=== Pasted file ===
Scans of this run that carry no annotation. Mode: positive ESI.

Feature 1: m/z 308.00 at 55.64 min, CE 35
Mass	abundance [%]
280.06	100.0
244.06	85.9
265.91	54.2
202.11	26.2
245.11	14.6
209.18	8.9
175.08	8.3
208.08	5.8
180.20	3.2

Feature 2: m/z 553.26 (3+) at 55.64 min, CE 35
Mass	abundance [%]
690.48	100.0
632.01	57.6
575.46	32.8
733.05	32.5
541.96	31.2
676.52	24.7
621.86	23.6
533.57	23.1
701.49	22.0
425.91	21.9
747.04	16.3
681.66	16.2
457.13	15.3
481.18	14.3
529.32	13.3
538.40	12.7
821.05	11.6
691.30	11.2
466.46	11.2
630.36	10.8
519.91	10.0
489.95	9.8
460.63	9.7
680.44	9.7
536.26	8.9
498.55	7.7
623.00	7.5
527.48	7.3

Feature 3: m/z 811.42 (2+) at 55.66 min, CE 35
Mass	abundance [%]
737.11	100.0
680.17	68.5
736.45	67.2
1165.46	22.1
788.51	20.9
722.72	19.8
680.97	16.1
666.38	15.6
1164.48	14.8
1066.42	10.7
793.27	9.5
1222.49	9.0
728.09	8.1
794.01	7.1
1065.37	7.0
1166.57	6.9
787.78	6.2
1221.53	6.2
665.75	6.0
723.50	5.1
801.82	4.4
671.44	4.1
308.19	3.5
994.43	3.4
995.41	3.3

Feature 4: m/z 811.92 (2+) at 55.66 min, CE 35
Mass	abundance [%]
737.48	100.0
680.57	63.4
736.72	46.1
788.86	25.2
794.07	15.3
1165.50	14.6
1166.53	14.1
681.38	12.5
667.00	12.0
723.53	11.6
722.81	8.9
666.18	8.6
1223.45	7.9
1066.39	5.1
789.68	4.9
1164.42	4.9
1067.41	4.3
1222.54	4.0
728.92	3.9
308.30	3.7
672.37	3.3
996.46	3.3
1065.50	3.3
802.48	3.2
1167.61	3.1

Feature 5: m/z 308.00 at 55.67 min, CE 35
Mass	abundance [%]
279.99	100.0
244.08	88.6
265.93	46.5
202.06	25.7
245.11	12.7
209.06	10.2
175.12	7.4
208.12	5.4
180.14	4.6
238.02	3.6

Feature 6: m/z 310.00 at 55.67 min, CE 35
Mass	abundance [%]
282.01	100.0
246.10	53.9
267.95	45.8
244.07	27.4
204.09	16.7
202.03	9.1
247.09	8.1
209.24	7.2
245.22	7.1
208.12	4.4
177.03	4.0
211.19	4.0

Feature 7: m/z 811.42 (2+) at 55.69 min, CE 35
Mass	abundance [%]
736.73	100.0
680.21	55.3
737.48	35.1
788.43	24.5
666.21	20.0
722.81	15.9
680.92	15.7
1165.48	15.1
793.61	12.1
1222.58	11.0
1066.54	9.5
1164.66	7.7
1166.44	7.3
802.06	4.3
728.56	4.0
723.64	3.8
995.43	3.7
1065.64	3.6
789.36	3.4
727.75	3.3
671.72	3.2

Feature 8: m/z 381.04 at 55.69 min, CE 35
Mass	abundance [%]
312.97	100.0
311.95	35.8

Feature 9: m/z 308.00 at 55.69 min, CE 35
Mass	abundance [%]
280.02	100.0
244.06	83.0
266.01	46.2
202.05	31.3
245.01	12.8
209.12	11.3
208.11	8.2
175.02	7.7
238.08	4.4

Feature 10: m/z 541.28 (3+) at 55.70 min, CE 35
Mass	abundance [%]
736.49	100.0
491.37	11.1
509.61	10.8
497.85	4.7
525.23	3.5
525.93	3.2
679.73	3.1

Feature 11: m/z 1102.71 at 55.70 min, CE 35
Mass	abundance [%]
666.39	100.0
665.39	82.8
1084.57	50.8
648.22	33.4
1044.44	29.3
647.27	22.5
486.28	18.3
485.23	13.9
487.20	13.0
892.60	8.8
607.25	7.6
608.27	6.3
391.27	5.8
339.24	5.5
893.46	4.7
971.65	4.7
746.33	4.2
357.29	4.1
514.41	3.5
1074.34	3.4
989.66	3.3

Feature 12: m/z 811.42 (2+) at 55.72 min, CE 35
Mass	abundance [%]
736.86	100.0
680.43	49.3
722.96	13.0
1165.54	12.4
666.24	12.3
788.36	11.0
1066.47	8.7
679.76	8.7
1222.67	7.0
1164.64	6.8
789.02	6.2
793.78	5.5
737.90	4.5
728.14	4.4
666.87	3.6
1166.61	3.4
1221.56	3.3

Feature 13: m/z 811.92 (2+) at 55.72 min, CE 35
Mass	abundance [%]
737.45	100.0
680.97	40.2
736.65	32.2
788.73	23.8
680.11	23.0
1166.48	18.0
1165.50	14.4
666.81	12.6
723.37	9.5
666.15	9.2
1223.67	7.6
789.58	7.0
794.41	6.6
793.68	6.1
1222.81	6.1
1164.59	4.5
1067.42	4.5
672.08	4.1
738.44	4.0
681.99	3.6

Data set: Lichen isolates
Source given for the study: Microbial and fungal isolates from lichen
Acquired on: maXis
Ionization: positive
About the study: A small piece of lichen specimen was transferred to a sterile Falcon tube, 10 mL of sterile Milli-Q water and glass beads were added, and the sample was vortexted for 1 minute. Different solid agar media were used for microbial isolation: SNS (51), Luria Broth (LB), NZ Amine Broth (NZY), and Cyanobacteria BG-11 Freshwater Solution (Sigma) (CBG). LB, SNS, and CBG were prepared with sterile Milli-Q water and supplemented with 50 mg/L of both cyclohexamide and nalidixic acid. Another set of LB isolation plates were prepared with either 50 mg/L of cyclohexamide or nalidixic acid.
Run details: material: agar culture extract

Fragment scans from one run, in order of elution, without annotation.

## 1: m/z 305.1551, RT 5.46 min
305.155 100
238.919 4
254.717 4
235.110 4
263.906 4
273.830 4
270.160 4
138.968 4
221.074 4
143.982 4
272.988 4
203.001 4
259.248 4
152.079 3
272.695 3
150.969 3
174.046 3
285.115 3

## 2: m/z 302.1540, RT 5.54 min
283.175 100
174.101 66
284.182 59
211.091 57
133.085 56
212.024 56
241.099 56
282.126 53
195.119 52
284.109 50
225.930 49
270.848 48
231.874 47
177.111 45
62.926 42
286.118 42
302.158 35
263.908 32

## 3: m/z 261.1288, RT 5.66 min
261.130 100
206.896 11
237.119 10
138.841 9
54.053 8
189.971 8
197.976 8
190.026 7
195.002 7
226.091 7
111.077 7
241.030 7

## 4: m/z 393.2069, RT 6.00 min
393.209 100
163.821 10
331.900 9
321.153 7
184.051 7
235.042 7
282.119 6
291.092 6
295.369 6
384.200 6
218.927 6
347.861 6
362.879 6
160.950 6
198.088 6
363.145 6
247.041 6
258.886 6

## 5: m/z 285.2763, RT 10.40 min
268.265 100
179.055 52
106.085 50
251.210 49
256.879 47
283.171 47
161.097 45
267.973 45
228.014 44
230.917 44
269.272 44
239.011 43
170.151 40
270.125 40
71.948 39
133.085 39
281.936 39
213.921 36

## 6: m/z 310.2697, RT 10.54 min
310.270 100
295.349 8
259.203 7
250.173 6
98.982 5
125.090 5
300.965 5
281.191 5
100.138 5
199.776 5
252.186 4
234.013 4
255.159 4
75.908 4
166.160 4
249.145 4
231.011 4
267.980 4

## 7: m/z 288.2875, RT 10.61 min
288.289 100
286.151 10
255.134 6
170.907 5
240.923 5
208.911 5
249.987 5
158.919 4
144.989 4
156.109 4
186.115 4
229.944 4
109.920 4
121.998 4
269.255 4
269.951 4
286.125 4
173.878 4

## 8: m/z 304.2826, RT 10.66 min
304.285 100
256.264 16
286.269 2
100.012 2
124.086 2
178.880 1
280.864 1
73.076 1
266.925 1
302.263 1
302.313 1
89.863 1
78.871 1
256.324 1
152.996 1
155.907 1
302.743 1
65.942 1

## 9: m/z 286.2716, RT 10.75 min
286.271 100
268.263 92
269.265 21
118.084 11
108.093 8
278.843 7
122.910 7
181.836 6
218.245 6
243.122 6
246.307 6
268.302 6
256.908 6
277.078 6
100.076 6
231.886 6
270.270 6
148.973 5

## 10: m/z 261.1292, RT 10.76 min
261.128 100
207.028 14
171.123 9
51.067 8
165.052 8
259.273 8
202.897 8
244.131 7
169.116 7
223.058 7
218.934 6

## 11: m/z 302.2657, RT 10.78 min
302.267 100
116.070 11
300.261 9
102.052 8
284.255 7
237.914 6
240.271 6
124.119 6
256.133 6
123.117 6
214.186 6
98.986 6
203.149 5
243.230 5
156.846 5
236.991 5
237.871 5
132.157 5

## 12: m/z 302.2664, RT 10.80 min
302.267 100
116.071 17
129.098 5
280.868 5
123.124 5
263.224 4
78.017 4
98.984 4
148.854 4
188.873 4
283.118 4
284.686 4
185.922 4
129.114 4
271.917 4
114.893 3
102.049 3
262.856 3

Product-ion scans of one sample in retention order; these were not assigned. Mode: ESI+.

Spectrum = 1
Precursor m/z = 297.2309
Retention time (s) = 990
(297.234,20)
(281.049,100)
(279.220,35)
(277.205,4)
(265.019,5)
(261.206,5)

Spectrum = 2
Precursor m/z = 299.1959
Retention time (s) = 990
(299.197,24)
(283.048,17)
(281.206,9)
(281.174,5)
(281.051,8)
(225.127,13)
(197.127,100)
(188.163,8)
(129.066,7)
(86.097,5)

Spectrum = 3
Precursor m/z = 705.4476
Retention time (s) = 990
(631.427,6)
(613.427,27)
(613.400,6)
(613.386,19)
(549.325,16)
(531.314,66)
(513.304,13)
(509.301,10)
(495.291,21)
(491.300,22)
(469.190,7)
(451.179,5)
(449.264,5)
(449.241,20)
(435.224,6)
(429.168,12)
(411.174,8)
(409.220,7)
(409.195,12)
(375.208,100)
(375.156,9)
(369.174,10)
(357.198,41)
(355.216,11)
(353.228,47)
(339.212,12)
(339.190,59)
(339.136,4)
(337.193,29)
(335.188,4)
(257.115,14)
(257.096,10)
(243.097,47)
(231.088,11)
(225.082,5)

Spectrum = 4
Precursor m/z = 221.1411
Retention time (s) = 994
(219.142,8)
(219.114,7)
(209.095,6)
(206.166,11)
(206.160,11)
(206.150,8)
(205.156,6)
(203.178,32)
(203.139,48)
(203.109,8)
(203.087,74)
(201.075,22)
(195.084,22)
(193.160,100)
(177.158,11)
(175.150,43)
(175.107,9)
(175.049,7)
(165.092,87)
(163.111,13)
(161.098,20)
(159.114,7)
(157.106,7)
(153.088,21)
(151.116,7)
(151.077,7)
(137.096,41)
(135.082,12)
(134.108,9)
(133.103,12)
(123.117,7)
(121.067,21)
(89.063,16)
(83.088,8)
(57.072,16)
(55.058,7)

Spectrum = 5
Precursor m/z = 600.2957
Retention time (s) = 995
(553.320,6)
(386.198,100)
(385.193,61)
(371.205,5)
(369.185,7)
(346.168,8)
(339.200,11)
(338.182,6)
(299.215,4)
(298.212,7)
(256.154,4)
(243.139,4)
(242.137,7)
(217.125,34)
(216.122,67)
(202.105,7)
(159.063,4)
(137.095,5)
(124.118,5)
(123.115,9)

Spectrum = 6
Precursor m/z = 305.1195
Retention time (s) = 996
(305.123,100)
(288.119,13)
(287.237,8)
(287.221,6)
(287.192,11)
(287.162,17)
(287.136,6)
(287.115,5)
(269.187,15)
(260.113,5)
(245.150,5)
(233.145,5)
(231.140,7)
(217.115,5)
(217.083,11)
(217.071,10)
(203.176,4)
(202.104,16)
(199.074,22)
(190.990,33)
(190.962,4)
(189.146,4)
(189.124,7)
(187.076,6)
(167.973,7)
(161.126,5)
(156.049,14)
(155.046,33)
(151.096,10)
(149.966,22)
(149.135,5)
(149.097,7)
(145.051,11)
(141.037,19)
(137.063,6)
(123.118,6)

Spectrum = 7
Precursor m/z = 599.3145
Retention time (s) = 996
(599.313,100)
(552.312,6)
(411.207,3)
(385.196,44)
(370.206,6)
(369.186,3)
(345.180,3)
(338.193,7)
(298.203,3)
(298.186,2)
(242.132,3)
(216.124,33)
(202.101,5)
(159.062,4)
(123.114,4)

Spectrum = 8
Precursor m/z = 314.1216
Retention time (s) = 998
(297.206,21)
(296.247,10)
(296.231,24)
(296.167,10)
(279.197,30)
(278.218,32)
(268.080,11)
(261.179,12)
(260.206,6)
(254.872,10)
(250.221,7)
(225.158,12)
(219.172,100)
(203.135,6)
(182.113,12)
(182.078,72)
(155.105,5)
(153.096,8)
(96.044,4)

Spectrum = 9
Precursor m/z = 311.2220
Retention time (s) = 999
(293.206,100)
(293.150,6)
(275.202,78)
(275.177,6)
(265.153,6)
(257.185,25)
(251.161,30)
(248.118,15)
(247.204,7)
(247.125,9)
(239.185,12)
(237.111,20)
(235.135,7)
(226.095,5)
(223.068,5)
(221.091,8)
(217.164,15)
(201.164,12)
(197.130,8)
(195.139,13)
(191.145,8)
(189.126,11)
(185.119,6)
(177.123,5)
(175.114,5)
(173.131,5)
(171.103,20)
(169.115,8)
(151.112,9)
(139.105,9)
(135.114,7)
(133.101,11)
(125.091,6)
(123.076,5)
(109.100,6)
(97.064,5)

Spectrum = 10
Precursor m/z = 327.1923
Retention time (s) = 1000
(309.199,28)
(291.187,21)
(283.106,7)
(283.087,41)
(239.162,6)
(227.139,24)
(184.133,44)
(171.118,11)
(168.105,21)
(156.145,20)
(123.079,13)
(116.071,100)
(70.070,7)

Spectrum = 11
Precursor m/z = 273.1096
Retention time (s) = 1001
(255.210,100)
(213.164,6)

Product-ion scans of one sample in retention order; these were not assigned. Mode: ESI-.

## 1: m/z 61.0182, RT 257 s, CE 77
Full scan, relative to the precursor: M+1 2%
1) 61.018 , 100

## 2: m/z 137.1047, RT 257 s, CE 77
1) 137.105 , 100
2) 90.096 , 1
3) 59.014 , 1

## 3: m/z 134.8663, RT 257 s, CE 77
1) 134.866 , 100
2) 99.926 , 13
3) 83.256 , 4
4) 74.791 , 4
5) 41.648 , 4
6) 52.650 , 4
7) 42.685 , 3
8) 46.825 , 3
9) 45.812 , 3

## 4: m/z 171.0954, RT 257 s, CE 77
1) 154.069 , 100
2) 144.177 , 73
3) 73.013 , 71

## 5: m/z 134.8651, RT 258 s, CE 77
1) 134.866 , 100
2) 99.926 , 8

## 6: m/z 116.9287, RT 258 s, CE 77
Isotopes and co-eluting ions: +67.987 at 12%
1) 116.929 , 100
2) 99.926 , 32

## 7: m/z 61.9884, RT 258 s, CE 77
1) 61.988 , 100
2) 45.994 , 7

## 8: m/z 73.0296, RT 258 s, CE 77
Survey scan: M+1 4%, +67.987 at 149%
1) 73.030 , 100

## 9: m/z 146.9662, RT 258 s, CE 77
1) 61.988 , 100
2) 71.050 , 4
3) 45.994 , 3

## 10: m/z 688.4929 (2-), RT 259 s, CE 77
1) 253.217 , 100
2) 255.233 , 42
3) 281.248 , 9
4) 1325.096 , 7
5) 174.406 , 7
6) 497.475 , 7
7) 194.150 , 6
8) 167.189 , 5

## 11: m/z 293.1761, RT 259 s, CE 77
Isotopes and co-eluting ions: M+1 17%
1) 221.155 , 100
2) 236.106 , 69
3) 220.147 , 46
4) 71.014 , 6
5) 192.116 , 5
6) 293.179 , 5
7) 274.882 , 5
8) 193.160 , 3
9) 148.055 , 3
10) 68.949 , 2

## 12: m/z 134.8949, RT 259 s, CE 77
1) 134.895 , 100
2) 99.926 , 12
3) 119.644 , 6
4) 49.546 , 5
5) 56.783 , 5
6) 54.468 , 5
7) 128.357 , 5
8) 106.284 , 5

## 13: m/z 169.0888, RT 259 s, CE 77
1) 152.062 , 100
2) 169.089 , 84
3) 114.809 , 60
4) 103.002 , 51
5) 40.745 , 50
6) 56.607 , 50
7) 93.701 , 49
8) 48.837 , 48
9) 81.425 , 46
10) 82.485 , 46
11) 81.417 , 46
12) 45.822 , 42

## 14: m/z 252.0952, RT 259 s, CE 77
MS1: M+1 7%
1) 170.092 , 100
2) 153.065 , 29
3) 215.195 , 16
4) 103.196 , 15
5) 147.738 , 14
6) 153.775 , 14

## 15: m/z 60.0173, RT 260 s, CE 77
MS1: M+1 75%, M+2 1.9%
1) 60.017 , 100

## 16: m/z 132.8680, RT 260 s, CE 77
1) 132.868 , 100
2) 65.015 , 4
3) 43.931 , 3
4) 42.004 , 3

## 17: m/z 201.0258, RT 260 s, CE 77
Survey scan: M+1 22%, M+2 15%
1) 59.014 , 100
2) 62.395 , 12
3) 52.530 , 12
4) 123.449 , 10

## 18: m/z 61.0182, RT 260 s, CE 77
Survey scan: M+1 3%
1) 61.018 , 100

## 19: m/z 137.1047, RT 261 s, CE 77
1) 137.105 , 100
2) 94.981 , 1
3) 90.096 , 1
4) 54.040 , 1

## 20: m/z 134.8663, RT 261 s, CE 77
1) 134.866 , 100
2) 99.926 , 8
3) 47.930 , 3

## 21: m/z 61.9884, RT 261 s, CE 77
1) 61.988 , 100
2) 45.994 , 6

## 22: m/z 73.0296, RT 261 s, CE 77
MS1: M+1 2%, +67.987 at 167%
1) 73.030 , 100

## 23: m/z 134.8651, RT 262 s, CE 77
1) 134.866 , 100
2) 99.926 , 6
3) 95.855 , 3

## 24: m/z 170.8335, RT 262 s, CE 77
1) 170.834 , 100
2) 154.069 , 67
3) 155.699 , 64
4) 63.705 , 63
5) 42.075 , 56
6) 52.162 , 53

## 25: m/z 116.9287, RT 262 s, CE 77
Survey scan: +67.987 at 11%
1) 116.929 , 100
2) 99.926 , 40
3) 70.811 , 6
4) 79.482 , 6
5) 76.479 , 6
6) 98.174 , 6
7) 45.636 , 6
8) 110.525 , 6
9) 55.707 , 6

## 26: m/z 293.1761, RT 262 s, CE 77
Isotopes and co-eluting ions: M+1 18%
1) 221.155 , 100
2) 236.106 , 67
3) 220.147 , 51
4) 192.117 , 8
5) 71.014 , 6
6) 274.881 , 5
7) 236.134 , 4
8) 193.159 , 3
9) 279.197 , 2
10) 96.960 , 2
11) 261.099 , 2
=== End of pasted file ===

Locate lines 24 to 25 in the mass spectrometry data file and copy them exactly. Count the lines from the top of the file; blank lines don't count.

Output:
425.91	21.9
747.04	16.3